[cgl_discussion] Some Initial Comments on DDH-Spec-0.5h.pdf

Andy Pfiffer andyp at osdl.org
Mon Sep 23 16:35:04 PDT 2002

[ these are my initial comments on the draft release spec -- Andy ]

Re: DDH-Spec-0.5h.pdf

	I'm not sure I fully understand the problem/feature that is
	attempting to be addressed by this specification.  I have a hunch,
	but I don't see it expressed clearly and unambiguously
	at the beginning of the document.

	The specification implies that the major problem with "regular"
	drivers is that they:

		1. are not written with good programming practices.
		2. do not report errors.
		3. do not fail gracefully when hardware errors are

	Is that correct?  It would be most helpful if there were
	real-world examples (or statistics) cited to indicate that
	non-hardended drivers were the obstacle for carrier-grade
	use of Linux, or references to existing drivers that could be
	used as examples of items 1), 2), and 3).  We all have differing
	experiences with bad drivers, bad hardware, bad fans, bad power
	supplies, and so on; it would be relevant to see any historical
	data that confirms or refutes the specification's assumptions.

	Generic question: why not just fix the "bad" drivers?

	Generic question: why not focus the "hardening effort" on the
	edges of the kernel interfaces, rather than on a driver-by-driver
	basis?  Specifically: why not put the "professional paranoia"
	into all of the kernel code that calls into drivers, and all
	of the routines commonly called by drivers?  One could move
	from a model of "this driver is hardened" to "all drivers
	are suspect until proven otherwise."  Wouldn't that address
	90% of the perceived problem up front, rather than spending 100%
	effort to "harden" one driver at a time?

	General comment: the specification, as written, does not address
	an way to enforce compliance, largely because the Stability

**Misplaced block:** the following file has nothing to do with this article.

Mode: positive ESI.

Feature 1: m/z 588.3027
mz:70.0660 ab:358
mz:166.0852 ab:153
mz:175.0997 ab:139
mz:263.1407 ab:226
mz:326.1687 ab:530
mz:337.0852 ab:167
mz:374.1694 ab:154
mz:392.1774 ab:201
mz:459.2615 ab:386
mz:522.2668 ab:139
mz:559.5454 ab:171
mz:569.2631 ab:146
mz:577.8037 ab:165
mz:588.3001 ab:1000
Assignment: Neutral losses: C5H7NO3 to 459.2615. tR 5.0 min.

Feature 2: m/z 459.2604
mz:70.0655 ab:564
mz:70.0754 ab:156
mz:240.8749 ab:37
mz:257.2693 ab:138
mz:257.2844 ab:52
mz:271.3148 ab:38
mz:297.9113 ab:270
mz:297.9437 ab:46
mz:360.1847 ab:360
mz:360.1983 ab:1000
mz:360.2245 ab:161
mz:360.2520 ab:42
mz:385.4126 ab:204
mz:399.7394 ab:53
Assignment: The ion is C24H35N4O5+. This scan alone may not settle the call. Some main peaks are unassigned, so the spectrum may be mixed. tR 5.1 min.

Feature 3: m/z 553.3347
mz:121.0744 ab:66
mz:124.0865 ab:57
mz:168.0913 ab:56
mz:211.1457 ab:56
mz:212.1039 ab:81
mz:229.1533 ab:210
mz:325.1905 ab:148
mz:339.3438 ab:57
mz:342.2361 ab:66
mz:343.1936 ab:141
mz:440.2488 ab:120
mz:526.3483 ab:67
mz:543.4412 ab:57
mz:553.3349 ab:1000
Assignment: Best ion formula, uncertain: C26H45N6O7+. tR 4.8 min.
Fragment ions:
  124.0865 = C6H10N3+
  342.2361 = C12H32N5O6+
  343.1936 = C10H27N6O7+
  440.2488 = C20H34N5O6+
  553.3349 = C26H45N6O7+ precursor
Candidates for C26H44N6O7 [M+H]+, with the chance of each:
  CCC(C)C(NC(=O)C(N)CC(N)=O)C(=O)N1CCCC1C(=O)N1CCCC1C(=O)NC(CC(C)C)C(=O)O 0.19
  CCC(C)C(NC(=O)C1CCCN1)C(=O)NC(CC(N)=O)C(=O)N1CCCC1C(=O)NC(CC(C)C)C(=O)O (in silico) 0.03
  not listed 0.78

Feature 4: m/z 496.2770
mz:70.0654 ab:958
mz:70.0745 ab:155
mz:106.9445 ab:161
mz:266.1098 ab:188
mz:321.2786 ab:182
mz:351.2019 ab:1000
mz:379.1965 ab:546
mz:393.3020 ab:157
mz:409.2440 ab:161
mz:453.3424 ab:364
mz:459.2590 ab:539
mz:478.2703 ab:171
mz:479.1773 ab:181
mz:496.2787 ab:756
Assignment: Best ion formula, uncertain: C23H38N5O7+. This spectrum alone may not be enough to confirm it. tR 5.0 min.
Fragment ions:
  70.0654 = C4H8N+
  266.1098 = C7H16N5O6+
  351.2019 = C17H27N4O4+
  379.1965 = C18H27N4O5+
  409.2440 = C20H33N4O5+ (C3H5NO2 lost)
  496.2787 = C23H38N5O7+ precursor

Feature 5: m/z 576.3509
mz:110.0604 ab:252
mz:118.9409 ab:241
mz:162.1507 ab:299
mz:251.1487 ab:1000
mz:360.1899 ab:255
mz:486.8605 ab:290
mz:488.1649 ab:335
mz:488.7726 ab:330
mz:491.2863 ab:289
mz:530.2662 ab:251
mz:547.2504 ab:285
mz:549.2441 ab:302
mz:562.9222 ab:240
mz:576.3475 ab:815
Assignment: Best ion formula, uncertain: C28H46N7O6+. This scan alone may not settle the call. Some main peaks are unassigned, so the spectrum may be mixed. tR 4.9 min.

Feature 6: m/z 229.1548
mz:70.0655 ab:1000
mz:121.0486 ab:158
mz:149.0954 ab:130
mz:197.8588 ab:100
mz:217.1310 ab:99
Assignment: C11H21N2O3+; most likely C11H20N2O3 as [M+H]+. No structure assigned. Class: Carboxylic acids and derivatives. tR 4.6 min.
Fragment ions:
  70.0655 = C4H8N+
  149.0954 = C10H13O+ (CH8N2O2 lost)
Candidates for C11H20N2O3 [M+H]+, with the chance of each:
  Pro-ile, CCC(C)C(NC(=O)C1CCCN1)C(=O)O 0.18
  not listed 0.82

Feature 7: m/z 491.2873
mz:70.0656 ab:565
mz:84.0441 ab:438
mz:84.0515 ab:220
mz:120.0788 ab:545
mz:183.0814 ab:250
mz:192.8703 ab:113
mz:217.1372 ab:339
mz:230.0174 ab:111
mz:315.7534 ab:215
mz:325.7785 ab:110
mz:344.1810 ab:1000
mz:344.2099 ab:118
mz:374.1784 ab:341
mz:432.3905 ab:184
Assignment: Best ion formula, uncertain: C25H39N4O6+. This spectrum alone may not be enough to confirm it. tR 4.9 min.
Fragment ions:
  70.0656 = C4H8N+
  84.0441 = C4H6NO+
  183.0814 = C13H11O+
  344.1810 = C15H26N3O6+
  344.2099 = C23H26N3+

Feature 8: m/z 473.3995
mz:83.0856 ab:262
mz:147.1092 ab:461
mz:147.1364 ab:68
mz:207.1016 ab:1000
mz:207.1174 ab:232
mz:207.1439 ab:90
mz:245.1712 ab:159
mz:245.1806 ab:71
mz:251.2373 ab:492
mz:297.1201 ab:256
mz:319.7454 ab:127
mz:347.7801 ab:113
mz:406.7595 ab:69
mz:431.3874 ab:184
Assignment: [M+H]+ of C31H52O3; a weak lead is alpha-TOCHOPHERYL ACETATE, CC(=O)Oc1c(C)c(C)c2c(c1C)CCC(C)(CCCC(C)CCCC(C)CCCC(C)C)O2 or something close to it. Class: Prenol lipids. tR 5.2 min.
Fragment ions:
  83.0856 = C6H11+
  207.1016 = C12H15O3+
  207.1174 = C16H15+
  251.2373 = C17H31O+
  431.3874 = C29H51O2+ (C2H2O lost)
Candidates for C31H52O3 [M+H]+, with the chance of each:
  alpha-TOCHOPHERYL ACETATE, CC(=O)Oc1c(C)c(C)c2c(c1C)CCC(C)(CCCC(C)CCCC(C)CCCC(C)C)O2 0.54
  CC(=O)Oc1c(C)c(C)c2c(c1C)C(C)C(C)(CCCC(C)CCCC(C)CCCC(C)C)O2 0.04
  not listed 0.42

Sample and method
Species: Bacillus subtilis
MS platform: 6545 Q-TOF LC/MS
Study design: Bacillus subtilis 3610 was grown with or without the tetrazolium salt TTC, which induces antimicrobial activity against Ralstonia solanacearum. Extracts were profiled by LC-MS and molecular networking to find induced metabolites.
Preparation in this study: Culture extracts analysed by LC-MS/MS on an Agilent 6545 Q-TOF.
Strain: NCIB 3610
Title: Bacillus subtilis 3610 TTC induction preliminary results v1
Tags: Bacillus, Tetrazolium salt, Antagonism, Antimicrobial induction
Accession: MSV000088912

and Reliability section is based upon the list of Good Coding

Re: What is a Hardened Driver?

  "fault handling"

  "fault recovery"

  "fault prediction"

  "fault analysis"

	I'd recommend moving this closer to the beginning of the
	specification.  My hunch is that "driver hardening" is
	really about just these four items.

	"A typical device driver design focuses on the normal,
	 proper operation of the hardware; attention to driver
	 behavior in the event of hardware faults is often minimal."

	A broad generalization that isn't backed by an example.

	I could also state with the same basis in fact: "attention
	to correct driver behavior in a multiprocessor environment
	is often minimal", or "attention to correct handling of
	critical sections is often minimal."

Re: Driver Hardening Categories

	"Stability and Reliability"

	I consider a "good driver" to have the following attributes:
	1. does not cause, directly or indirectly, fatal exceptions.
	2. does not cause, directly or indirectly, the system to hang.
	3. satisfies the relevant functions as specified,
	   with "good performance" characteristics
	4. detects errors in configuration, operation, or other aspects
	   of the hardware (or software) functions that are managed by
	   the driver.
	5. is expressed in a maintainable form.

	If I map that to the the categories listed in this section,
	what I see is that a "hardened driver" has all of the attributes
	of a "good driver" plus the following (verbatim):

		Stability and reliability:
		- "provide for fault injection testing"

		N/A: any of these functions should be considered part of
		     the driver's requirements;  if it doesn't meet the
		     requirements it's not a "good driver."

		High Availability:
		N/A: also part of the driver's specifications

	My opinion after reading this section that a "hardened driver"
	is equivalent to a "good driver", and that "hardened with diagnostics"
	is equivalent to a "good driver with standard diagnostics", and
	"hardened with instrumentation" is a "good driver with standard

	The one item I couldn't bin: "fault injection testing."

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